Nikolas Hill says vote buying allegations at the DFB have not helped Hamburg 2024 ©Getty Images

Hamburg's campaign to stage the Olympics and Paralympic in 2024 have been damaged by the slush fund allegations which have rocked Germany's Football Association, according to the bid's chief executive.

Nikolas Hill admitted the ongoing scandal "does not help" the German bid for the Games, which sees the northern city up against Budapest, Los Angeles, Paris and Rome.

German Football Association (DFB) President Wolfgang Niersbach has been forced to deny that a multi-million euro payment was used to buy votes during the country's successful bid to land the 2006 FIFA World Cup, after allegations in the magazine Der Spiegel.

An undisclosed loan of almost €6.7 million (£4.9 million/$7.7 million) was made by former Adidas chief executive Robert Louis-Dreyfus to the country's Bid Committee in 2000 that never appeared on accounts, it was reported, and Hill believes the issue has distracted attention from Hamburg's campaign.

The city is due to hold a referendum on November 24 in an attempt to receive ratification for the Olympic and Paralympics bid from residents.

"Hamburg 2024 stands for utmost transparency, and this is very well received among Hamburg's citizens," he told Reuters.

"All the contracts we have concluded are there for anyone to read in the City of Hamburg transparency portal.

"Hamburg's citizens have also realised that in recent years the IOC has likewise made a lot of efforts in this regard, especially in the form of the 2020 reform agenda.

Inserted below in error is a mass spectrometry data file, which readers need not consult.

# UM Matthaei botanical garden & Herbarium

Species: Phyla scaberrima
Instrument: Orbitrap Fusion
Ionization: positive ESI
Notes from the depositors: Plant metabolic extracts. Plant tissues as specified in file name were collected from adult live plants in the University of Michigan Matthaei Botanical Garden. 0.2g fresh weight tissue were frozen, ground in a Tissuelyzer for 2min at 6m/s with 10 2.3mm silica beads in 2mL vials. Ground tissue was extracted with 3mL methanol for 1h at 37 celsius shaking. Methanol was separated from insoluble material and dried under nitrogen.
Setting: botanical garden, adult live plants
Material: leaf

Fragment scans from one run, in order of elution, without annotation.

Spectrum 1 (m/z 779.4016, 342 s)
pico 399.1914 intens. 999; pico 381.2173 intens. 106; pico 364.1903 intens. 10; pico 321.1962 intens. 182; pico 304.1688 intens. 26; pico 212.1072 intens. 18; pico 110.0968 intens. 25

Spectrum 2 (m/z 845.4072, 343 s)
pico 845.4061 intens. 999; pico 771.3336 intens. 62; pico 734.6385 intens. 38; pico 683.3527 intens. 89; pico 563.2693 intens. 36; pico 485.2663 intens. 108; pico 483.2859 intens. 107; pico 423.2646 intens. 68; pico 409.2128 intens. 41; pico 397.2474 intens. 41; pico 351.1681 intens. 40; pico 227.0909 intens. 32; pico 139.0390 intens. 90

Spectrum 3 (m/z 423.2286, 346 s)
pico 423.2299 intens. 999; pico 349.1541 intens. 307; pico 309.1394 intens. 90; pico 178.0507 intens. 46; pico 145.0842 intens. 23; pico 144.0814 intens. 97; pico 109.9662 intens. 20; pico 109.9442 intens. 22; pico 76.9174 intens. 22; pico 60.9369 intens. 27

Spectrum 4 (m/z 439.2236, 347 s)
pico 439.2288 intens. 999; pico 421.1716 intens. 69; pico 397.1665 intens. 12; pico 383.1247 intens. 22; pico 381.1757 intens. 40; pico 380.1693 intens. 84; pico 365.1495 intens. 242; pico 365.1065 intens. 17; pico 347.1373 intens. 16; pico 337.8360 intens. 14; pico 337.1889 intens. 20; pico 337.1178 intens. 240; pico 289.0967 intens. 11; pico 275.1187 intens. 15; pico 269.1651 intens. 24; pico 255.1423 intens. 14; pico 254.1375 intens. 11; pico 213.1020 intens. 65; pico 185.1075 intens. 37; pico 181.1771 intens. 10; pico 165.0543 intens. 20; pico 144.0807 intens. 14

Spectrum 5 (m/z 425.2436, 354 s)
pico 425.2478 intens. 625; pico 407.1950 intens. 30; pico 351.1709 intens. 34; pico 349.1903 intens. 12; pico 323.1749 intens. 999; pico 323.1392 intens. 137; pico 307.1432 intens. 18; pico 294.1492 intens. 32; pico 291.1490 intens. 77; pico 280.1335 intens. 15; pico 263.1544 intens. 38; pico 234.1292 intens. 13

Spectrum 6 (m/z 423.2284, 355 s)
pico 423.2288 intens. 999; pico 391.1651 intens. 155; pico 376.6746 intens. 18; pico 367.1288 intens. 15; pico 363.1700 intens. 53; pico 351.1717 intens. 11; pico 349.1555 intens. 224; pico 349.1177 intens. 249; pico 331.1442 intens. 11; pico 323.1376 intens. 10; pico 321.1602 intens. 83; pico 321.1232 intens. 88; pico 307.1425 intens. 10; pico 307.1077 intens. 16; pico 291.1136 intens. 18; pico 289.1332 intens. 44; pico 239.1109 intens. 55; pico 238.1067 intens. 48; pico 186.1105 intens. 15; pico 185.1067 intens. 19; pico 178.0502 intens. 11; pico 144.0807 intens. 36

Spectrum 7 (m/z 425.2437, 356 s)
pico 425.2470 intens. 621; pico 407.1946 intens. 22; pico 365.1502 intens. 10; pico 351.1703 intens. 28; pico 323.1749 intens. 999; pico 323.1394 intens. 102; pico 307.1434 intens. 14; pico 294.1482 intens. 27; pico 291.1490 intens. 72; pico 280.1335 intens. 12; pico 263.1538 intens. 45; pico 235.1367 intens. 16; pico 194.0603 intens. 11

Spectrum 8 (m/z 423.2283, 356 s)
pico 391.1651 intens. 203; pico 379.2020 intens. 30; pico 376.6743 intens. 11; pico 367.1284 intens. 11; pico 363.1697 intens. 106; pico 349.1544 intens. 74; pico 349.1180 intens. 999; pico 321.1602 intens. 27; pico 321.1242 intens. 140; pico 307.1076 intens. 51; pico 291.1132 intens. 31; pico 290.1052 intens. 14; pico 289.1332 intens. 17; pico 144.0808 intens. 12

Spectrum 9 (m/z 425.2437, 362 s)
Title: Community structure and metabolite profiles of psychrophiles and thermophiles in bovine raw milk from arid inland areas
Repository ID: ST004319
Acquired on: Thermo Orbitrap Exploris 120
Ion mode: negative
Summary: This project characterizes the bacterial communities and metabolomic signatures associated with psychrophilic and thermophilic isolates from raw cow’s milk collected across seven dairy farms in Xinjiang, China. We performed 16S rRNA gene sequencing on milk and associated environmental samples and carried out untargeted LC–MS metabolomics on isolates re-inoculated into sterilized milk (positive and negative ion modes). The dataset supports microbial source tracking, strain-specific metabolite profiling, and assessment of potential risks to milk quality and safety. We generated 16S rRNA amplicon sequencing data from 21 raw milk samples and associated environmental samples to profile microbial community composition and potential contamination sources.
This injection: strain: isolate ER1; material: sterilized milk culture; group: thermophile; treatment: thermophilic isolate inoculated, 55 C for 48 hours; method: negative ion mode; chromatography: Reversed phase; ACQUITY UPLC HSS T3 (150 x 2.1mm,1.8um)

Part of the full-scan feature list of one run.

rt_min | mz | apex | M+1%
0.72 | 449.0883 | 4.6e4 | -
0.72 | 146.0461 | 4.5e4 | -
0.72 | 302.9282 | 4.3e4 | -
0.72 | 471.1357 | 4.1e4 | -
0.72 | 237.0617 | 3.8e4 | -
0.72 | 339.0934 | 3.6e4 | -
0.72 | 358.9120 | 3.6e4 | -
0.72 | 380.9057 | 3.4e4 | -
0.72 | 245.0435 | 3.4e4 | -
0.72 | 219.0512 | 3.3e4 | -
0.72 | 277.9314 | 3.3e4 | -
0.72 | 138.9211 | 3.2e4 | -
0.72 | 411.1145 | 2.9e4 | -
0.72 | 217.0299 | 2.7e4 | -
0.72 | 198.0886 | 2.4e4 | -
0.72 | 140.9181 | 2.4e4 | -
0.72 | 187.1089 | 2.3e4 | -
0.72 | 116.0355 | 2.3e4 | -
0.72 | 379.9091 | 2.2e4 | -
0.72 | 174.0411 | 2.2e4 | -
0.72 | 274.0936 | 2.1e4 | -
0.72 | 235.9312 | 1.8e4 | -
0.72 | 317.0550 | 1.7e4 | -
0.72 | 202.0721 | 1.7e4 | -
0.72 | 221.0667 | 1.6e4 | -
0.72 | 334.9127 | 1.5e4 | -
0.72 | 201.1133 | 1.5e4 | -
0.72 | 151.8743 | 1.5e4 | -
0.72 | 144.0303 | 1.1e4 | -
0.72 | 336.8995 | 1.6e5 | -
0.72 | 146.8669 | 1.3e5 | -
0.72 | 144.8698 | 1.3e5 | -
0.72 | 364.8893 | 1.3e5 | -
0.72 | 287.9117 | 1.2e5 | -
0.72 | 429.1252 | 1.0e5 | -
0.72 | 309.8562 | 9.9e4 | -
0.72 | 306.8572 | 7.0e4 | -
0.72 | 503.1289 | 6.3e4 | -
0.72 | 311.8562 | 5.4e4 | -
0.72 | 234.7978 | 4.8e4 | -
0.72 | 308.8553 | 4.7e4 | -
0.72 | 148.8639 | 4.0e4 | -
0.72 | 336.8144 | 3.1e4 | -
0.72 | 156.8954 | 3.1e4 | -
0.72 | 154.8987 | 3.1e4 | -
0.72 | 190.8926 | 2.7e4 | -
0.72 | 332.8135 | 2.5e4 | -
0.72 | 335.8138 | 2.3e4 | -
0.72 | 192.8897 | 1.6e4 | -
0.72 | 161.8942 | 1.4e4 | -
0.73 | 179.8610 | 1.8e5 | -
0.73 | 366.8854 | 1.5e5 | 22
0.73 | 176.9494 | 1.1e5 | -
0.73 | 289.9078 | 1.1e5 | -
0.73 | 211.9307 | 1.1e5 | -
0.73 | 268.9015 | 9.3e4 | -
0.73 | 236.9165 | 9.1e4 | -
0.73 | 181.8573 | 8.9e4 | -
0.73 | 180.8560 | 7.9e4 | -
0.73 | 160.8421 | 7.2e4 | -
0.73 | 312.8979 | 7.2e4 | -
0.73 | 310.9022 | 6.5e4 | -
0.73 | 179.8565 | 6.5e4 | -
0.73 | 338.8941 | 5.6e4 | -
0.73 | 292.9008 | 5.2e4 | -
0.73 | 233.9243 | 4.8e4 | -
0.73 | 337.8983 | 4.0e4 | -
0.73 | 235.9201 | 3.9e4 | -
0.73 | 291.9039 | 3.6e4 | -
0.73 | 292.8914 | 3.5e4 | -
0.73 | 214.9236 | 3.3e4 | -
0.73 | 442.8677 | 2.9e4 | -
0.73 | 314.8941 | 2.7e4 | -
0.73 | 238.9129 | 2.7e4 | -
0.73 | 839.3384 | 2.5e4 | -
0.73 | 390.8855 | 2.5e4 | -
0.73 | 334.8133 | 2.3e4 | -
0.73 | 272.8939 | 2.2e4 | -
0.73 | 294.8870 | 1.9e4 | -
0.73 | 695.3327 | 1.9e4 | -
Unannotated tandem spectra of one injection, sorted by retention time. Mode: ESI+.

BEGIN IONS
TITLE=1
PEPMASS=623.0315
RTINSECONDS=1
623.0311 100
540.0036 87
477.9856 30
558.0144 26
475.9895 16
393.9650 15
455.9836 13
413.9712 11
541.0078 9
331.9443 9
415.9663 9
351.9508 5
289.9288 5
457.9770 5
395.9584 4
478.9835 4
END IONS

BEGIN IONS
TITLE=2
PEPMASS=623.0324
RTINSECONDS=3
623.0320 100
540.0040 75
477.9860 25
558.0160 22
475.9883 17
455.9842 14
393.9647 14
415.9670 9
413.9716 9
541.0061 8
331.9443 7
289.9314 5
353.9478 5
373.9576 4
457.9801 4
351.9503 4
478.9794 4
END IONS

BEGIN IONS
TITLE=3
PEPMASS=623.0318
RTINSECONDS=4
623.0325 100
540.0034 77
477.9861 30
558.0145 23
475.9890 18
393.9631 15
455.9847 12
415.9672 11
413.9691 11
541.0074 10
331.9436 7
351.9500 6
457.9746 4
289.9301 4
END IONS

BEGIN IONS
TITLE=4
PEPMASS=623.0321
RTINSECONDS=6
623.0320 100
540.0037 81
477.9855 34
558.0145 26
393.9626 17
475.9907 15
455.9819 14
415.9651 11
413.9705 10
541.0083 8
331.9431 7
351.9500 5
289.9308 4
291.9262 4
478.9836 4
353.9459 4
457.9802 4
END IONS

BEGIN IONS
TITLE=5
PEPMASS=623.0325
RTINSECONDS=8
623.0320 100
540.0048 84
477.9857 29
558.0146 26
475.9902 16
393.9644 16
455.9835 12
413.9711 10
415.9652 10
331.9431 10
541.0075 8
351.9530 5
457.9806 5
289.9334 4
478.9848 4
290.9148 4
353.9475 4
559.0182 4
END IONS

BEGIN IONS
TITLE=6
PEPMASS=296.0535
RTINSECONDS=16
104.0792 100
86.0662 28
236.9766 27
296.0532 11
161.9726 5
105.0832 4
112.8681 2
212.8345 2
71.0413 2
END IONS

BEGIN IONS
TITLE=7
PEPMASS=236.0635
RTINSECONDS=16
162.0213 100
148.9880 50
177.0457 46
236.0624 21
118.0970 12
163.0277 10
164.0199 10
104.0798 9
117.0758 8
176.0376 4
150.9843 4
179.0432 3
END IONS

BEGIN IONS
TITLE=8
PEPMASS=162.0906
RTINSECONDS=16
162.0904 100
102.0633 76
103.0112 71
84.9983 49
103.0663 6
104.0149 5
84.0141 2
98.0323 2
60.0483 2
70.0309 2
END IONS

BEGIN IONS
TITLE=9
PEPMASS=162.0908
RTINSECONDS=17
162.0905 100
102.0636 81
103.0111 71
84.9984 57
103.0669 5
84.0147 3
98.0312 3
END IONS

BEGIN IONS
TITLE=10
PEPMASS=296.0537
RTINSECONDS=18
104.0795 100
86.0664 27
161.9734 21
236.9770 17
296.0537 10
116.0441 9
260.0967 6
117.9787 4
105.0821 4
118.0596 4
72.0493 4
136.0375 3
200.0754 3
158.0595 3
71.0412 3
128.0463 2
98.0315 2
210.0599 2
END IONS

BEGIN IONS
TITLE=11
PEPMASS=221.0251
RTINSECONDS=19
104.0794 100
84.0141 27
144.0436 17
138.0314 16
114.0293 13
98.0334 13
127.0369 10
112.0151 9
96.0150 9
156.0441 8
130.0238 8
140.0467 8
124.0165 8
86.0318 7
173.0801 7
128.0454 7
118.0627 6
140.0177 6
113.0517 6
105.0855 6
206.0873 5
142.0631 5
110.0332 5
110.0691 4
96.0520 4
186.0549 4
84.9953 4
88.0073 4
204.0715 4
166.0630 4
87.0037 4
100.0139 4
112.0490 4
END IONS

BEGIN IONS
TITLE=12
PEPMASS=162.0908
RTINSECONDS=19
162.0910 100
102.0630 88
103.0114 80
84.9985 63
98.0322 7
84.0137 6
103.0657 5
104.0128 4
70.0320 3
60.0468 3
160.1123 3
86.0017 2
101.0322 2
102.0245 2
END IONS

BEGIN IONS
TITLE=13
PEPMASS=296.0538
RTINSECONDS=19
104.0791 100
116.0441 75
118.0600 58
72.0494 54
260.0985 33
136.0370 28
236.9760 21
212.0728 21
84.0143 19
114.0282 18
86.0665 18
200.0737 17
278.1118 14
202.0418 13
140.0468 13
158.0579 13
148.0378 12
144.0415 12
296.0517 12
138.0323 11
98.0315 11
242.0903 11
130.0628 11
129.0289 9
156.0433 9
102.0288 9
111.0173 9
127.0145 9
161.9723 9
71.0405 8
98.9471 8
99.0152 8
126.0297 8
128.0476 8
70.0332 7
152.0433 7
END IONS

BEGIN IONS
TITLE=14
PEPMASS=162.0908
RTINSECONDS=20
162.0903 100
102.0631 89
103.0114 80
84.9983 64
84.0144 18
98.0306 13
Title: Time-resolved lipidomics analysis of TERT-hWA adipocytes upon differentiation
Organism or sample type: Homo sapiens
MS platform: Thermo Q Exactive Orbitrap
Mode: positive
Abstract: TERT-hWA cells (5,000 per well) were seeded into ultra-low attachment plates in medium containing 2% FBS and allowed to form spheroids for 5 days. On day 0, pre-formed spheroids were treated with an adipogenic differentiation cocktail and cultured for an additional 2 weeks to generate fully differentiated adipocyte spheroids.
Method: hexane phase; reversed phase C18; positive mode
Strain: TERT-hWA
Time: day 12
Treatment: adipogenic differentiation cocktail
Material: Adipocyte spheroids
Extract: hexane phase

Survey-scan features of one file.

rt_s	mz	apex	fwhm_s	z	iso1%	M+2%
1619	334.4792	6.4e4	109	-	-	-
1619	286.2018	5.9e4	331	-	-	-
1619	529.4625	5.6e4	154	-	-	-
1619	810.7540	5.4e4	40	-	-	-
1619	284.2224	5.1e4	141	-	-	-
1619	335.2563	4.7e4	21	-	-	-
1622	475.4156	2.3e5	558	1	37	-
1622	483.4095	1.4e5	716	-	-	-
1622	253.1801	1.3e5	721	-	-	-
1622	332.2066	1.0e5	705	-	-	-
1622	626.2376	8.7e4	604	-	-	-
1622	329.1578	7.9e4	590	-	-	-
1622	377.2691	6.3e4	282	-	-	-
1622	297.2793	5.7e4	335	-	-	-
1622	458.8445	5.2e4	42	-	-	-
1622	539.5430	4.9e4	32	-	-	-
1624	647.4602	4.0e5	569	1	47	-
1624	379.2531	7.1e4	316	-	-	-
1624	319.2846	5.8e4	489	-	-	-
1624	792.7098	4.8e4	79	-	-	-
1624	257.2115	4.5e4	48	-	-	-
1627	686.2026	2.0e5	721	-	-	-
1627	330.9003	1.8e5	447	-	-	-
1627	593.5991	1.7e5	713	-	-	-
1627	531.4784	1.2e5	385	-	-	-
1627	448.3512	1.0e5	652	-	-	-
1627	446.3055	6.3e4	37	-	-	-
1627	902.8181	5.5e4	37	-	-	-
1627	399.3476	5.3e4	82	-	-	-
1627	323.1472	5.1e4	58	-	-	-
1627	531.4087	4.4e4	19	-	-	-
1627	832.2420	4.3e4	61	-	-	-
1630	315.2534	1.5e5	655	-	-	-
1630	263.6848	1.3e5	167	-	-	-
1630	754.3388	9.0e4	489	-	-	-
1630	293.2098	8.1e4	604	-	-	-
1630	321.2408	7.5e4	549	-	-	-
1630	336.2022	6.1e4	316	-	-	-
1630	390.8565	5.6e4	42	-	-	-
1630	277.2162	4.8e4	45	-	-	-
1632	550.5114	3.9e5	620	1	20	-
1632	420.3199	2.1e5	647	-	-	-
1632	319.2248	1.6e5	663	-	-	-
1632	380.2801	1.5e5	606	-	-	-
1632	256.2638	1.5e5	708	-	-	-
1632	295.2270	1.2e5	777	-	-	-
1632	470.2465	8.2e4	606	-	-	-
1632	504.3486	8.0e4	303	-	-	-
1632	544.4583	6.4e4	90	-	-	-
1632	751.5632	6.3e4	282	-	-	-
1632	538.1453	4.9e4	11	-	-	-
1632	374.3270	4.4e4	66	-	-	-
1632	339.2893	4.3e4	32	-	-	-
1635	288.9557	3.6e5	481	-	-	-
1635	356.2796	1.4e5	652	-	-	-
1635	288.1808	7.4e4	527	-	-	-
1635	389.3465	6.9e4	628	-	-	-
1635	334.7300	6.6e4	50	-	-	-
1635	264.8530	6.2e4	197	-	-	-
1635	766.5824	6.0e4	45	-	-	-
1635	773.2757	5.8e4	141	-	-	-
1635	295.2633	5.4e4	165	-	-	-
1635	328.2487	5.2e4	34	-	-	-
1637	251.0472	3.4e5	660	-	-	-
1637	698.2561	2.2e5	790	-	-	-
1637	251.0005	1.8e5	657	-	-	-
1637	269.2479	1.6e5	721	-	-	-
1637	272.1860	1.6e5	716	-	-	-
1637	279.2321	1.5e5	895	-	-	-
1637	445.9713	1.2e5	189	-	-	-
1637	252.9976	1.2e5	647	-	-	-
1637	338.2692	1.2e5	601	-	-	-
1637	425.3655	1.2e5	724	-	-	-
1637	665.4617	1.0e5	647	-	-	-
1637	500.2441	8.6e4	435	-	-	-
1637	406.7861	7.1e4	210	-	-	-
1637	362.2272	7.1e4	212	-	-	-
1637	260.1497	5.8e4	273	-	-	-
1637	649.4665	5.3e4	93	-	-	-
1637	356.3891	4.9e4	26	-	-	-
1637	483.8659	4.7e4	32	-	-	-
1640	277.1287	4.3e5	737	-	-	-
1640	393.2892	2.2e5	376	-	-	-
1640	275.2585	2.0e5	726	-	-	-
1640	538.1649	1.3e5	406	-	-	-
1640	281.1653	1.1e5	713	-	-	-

"Nevertheless, the debate about FIFA and the role played by DFB as the German Football Association does not help in the referendum.

"In the final instance, no-one can estimate to what extent the Olympic movement's reputation will be tarnished by the current crisis in world football."

DFB President Wolfgang Niersbach (left) has denied the allegations that Germany's bid to host the 2006 FIFA World Cup involved illegal payments
DFB President Wolfgang Niersbach (left) has denied the allegations that Germany's bid to host the 2006 FIFA World Cup involved illegal payments ©Getty Images

Niersbach, a former vice-president of the German World Cup bid, has claimed the €6.7 million was paid to football's world governing body FIFA in 2002 so they could receive €170 million (£123 million/$189 million) in subsidies.

It has yet to be explained, however, why the €6.7 million payment was required in order to trigger payment of the higher sum.

"I do not know that," he said when questioned this week, adding: "The main issue is what I underlined last week: that everything was legal with the awarding of the 2006 World Cup, no slush funds and no bought votes.

"This allegation is not true."

Franz Beckenbauer, who led the German bid in 2006 and currently faces being banned from football following investigations by the FIFA Ethics Committee, has also denied vote buying.

"In order to get a subsidy from FIFA those involved went ahead with a proposal from the FIFA Finance Commission that in today's eyes should have been rejected," said the 70-year-old, currently being probed for his conduct during the 2018 and 2022 World Cup bidding processes.

"I, as President of the then-Organising Committee bear the responsibility of this mistake."

Meanwhile, Hill is confident that the referendum will turn out favourably for Hamburg's bid when the poll is held next month. 

Backing from a bid city's public is highly important to the IOC so a negative result would almost certainly stop their 2024 efforts in their tracks.

"We assume that the majority of Hamburg's citizens supports the candidacy," Hill said.

"What will be decisive, however, is that all those in favour actually vote.

"We need to achieve a double quorum.

"Twenty per cent of Hamburg citizens must vote and we need 20 per cent of the votes to be a yes, meaning about 260,000 votes."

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